Li ran | Xinhua News Agency | Getty Images
Beijing has been preparing for years for the possibility of a Taliban return to power, according to Derek Grossman, senior defense analyst at Rand Corporation.
“Officially, they have been talking with the Taliban for many years now, covering their bets,” he told CNBC’s “Squawk Box Asia” Wednesday.
But the relationship between China and the militant Islamist group is “delicate” as Beijing targets what it calls religious extremism among ethnic Muslim minorities in Xinjiang, said Ian Johnson of the Council on Foreign Relations.
“If they have an Islamist political party running a neighboring country, that could potentially be a problem for China,” said Johnson, who is CFR’s lead researcher Stephen A. Schwarzman for Chinese Studies.
“At least optically, it seems a little weird that, on the one hand, Beijing… would be ready to work with [the Taliban]. On the other hand, Islamist groups in Xinjiang are such a problem, ”he told CNBC.
Fears of extremist attacks
Chinese authorities may be trying to protect their country from terrorist attacks by establishing relations with the Taliban, according to Neil Thomas, analyst for China and Northeast Asia at Eurasia Group.
“Beijing hopes that offering economic assistance and possibly diplomatic recognition to the Taliban will persuade them to protect China’s security interests in Afghanistan,” he told CNBC in an email.
This “makes perfect sense” for Beijing, according to Rodger Baker, senior vice president of strategic analysis at Stratfor.
“We have seen all over the world – the Chinese are perfectly willing to deal with any party that is in a country, as long as that party agrees to safeguard China’s interests,” he said on Wednesday. at CNBC’s “Squawk Box Asia”. This may include maintaining the stability of the region so that China’s Belt and Road infrastructure projects are not derailed and preventing terrorism or other attacks, he added.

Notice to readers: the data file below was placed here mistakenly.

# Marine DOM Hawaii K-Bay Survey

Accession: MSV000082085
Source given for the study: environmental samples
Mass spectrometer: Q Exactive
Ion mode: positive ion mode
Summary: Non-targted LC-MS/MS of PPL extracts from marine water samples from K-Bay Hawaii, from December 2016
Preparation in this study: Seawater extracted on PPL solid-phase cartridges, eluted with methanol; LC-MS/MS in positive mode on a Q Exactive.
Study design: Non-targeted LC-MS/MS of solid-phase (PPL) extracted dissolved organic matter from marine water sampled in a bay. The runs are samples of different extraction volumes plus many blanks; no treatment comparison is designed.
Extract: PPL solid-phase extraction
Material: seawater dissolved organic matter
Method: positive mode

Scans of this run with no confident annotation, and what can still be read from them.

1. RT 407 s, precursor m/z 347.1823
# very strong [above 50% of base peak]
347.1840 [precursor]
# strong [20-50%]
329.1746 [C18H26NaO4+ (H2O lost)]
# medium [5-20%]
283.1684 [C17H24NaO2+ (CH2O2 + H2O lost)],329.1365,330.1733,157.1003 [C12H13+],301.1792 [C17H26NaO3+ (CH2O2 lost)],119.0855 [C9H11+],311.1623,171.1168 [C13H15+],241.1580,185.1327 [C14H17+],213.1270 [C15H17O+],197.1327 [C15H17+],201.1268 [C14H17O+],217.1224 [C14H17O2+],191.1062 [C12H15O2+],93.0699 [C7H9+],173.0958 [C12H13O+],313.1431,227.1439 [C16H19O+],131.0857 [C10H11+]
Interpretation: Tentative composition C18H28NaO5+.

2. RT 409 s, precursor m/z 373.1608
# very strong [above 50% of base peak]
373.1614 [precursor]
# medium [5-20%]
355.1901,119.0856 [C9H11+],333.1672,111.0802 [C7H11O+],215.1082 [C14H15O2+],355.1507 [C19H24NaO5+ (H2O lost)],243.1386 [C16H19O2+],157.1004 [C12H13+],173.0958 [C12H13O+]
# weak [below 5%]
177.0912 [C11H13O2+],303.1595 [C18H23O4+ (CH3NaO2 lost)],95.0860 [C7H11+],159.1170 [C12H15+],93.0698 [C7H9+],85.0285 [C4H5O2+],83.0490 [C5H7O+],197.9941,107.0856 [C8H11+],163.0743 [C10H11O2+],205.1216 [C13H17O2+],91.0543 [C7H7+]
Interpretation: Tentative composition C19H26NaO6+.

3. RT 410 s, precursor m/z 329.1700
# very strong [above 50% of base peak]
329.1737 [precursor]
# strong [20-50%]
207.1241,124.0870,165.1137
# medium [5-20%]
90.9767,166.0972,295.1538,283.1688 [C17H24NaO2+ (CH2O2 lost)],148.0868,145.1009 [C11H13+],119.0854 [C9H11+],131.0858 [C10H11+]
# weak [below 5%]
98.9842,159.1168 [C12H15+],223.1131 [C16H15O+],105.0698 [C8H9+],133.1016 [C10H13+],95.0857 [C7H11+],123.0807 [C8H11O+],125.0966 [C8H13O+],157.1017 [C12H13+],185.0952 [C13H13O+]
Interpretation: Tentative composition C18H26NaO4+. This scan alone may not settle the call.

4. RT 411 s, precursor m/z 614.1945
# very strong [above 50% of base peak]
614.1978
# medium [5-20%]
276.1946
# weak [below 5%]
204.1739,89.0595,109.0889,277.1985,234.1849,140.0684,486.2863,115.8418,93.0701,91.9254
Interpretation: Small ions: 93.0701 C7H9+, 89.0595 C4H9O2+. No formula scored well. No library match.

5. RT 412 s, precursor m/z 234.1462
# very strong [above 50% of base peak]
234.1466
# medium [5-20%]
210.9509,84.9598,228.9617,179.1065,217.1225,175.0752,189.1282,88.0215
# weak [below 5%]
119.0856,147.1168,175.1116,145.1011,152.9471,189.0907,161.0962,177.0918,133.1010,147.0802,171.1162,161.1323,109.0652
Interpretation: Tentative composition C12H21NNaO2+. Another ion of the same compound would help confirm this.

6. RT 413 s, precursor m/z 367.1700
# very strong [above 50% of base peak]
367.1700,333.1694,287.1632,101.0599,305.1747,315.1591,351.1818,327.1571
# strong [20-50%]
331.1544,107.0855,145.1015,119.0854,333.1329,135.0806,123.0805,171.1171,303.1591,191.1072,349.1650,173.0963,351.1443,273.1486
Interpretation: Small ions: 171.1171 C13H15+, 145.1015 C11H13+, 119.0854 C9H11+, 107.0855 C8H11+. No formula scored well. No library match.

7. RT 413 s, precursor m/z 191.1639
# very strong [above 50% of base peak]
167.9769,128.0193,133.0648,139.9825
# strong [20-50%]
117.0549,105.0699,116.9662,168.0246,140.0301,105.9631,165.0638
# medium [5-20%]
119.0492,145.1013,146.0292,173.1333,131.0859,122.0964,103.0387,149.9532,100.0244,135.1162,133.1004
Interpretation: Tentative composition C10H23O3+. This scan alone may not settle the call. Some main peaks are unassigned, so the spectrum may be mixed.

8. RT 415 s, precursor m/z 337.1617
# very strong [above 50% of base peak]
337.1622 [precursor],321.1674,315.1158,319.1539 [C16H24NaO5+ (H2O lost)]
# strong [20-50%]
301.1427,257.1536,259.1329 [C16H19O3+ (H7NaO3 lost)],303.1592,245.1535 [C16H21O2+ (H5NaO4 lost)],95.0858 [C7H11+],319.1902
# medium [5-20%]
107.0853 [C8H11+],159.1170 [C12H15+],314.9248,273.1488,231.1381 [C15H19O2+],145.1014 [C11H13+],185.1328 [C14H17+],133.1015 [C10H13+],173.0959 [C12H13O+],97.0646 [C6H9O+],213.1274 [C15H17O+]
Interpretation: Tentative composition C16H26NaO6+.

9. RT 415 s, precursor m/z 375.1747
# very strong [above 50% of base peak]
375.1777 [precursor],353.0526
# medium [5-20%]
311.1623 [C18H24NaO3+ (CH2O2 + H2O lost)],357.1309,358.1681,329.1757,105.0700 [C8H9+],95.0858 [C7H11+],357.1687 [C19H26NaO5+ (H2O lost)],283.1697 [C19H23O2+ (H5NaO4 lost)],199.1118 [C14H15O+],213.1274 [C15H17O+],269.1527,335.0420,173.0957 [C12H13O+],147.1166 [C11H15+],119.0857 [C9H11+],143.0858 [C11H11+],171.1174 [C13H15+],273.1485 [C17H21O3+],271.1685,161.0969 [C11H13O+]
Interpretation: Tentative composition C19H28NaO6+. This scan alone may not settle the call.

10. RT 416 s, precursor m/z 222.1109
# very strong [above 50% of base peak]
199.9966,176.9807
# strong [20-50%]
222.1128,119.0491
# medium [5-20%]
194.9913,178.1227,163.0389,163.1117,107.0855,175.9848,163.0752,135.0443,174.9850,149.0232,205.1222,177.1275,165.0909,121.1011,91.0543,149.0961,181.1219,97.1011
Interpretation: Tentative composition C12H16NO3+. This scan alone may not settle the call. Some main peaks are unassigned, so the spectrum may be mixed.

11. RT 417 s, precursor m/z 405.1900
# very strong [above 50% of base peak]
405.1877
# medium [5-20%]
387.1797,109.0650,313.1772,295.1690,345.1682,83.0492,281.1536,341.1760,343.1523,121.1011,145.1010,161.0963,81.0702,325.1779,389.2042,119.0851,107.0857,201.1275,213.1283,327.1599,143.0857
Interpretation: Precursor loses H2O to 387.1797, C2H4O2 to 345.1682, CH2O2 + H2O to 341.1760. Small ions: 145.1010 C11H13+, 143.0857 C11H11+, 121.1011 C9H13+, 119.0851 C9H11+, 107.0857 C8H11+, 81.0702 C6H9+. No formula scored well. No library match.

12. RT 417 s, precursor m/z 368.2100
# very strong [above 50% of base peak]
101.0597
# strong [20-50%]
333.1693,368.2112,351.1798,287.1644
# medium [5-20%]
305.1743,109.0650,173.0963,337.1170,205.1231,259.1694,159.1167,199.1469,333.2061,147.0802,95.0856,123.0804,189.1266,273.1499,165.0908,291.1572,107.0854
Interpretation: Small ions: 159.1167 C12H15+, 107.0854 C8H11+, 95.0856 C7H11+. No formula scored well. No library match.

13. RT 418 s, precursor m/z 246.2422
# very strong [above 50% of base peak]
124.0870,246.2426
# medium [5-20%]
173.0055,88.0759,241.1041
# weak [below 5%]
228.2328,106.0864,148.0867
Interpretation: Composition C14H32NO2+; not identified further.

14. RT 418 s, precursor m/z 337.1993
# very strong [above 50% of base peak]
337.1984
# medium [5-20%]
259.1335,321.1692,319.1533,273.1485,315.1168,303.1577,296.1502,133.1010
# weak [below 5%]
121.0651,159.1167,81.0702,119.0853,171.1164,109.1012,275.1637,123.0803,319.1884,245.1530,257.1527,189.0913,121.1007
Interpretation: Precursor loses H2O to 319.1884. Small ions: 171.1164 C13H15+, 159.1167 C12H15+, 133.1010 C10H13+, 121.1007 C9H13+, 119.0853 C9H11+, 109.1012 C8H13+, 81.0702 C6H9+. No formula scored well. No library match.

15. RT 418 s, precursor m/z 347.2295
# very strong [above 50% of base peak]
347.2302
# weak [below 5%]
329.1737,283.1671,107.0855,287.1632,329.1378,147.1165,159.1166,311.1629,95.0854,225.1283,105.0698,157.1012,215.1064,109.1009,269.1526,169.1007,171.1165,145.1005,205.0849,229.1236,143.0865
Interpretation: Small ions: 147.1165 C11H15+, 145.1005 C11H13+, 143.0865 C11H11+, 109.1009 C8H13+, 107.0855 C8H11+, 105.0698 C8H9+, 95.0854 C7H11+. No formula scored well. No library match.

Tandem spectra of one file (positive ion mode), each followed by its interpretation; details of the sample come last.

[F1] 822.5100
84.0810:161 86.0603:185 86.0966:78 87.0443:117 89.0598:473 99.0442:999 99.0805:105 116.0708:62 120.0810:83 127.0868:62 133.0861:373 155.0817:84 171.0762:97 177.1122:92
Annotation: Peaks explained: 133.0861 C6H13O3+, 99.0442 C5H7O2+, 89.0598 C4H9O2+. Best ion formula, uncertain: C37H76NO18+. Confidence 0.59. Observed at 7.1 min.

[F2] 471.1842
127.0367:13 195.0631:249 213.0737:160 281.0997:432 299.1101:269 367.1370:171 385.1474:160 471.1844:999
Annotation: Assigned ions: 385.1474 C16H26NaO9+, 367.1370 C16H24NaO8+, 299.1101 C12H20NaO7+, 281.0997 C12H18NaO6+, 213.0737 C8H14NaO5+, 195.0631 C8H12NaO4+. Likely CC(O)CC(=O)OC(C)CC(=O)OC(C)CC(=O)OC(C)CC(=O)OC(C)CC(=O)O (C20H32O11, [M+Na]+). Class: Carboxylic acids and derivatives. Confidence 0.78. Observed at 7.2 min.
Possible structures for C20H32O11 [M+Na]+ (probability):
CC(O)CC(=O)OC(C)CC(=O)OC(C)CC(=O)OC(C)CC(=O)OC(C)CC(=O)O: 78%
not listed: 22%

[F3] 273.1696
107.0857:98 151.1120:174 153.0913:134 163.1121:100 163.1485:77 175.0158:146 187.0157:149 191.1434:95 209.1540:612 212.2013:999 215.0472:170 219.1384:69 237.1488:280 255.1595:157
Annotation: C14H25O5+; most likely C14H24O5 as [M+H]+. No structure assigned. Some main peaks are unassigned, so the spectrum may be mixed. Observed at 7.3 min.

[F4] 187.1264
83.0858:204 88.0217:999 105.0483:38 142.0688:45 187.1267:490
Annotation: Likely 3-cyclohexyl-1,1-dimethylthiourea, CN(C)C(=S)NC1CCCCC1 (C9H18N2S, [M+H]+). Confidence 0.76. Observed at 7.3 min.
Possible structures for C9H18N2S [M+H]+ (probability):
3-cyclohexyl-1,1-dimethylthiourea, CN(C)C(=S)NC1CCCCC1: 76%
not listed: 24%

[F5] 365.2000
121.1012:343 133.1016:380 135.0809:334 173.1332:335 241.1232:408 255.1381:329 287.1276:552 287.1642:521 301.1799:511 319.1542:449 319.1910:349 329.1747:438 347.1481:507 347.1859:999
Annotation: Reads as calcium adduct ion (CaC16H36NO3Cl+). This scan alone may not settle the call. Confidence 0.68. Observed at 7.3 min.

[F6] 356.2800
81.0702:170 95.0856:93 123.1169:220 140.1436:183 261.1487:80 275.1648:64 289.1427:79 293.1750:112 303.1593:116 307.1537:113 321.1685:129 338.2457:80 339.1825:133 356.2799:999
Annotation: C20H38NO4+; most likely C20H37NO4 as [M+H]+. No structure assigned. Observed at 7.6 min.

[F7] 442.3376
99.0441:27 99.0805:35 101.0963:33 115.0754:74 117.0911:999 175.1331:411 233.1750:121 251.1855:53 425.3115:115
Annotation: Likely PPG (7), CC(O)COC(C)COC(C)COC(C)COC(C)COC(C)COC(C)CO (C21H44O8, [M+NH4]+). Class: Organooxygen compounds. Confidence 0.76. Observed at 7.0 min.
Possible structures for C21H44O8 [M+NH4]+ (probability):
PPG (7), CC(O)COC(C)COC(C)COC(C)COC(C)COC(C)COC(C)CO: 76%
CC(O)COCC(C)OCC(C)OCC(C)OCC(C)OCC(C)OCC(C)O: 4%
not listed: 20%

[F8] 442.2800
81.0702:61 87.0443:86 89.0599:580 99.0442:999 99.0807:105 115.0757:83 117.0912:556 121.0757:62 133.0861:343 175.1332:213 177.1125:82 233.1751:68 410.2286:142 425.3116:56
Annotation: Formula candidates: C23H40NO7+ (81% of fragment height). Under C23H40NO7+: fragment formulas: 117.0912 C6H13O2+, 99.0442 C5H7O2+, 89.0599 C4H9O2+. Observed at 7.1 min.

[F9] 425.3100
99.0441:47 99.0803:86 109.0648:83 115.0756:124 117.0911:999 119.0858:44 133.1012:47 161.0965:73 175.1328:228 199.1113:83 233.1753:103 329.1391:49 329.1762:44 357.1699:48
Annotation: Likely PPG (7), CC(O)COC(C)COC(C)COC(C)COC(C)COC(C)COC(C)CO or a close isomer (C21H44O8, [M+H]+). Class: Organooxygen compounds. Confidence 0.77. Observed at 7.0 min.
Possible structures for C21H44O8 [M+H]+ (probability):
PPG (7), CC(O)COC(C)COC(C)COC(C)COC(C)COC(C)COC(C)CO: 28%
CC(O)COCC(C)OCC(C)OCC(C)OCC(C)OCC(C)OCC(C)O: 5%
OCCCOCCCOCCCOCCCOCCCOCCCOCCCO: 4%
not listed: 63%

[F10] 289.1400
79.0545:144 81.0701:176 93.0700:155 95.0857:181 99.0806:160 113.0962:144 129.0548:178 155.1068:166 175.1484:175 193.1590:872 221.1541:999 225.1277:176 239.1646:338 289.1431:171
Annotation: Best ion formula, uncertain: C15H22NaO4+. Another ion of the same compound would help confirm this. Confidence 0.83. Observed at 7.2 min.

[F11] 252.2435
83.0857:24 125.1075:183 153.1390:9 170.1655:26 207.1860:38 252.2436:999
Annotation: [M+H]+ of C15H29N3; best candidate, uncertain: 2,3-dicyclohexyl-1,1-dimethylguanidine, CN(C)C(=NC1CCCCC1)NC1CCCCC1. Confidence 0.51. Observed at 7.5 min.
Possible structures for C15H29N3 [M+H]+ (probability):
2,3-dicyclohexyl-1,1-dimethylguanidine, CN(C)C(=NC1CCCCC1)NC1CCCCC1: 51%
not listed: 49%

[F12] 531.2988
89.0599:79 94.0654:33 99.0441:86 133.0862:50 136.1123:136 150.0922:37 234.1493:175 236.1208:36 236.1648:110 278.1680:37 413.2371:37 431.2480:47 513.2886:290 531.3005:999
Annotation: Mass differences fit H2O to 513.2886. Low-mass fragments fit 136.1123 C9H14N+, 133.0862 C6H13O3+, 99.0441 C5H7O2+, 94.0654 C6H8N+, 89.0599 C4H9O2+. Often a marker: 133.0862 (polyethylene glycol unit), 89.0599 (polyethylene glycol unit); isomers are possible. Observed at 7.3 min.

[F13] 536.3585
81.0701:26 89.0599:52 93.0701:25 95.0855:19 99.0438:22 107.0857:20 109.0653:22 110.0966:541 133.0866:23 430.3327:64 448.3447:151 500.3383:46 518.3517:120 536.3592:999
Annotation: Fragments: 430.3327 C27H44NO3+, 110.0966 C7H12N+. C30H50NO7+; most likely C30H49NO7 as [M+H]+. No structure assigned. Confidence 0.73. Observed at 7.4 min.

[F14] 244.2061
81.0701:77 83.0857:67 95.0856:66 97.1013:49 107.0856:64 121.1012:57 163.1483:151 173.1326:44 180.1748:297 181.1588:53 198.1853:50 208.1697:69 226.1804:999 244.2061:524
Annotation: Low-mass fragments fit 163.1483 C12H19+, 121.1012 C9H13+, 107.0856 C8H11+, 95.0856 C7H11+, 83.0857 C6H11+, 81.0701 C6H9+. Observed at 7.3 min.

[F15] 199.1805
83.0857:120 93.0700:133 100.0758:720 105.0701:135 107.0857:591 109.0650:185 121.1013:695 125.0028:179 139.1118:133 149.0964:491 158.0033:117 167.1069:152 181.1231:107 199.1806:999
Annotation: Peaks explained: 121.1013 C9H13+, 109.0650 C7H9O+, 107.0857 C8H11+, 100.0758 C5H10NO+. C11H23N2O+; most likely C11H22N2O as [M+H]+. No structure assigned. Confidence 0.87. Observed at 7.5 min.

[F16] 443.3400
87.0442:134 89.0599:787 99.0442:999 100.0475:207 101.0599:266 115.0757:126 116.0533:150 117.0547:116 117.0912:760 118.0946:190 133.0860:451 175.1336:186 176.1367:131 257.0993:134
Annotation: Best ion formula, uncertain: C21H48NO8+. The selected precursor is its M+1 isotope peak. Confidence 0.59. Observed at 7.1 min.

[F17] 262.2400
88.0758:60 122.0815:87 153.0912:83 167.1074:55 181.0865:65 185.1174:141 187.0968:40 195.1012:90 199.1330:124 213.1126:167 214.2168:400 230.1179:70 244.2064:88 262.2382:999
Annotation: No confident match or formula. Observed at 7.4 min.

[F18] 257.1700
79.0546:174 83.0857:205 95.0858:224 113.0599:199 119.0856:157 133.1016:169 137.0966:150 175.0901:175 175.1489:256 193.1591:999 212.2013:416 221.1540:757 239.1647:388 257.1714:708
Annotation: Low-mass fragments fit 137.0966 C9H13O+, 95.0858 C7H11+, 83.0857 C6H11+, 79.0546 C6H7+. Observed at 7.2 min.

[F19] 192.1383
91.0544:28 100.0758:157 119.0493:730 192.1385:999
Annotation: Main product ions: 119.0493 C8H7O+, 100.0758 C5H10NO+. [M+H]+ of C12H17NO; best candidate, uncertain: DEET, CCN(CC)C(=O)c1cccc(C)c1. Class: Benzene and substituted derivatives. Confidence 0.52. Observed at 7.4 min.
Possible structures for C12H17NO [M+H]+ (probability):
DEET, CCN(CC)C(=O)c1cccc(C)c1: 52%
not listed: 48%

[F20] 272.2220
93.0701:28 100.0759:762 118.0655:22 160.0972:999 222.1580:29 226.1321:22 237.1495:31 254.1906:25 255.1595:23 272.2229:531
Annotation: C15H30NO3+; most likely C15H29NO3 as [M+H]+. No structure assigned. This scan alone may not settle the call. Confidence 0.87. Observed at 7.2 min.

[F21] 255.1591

Sayed Khodaiberdi | Agence Anadolu | Getty Images
“China will try to keep the Taliban at their word, but there are unanswered questions about the unity and level of extremism of the new regime,” Thomas said.
Formal links with the Taliban in question
“It may take a little while,” he said. Beijing “might want to be reassured that the Taliban will be a ‘normal government’ and not … endure massacres and mass murders or something like that before giving them formal diplomatic recognition.”
Rand Corporation’s Grossman echoed the sentiment, noting that China may think it is time to begin the process of potentially recognizing the Taliban as a “legitimate governing entity.”
“But they also said they wanted to make sure the Taliban made a ‘clean break’ with the terrorist proxies,” he said.
For now, unlike many other governments that have decided to evacuate Afghan embassy staff, the Chinese ambassador remains in Kabul. A spokesperson for the Taliban’s political bureau reportedly said the group would not target diplomatic missions in the country.
It is smart of China to take this approach, which indicates Beijing is not afraid to take sides or shy away from the Taliban, Johnson said.
Thomas of Eurasia said it could help in the medium term as well.
“It is possible that China has asked its diplomats to stay in Afghanistan to contrast with the evacuation of Western missions and try to build confidence and diplomatic influence with the new Taliban regime,” he said. declared.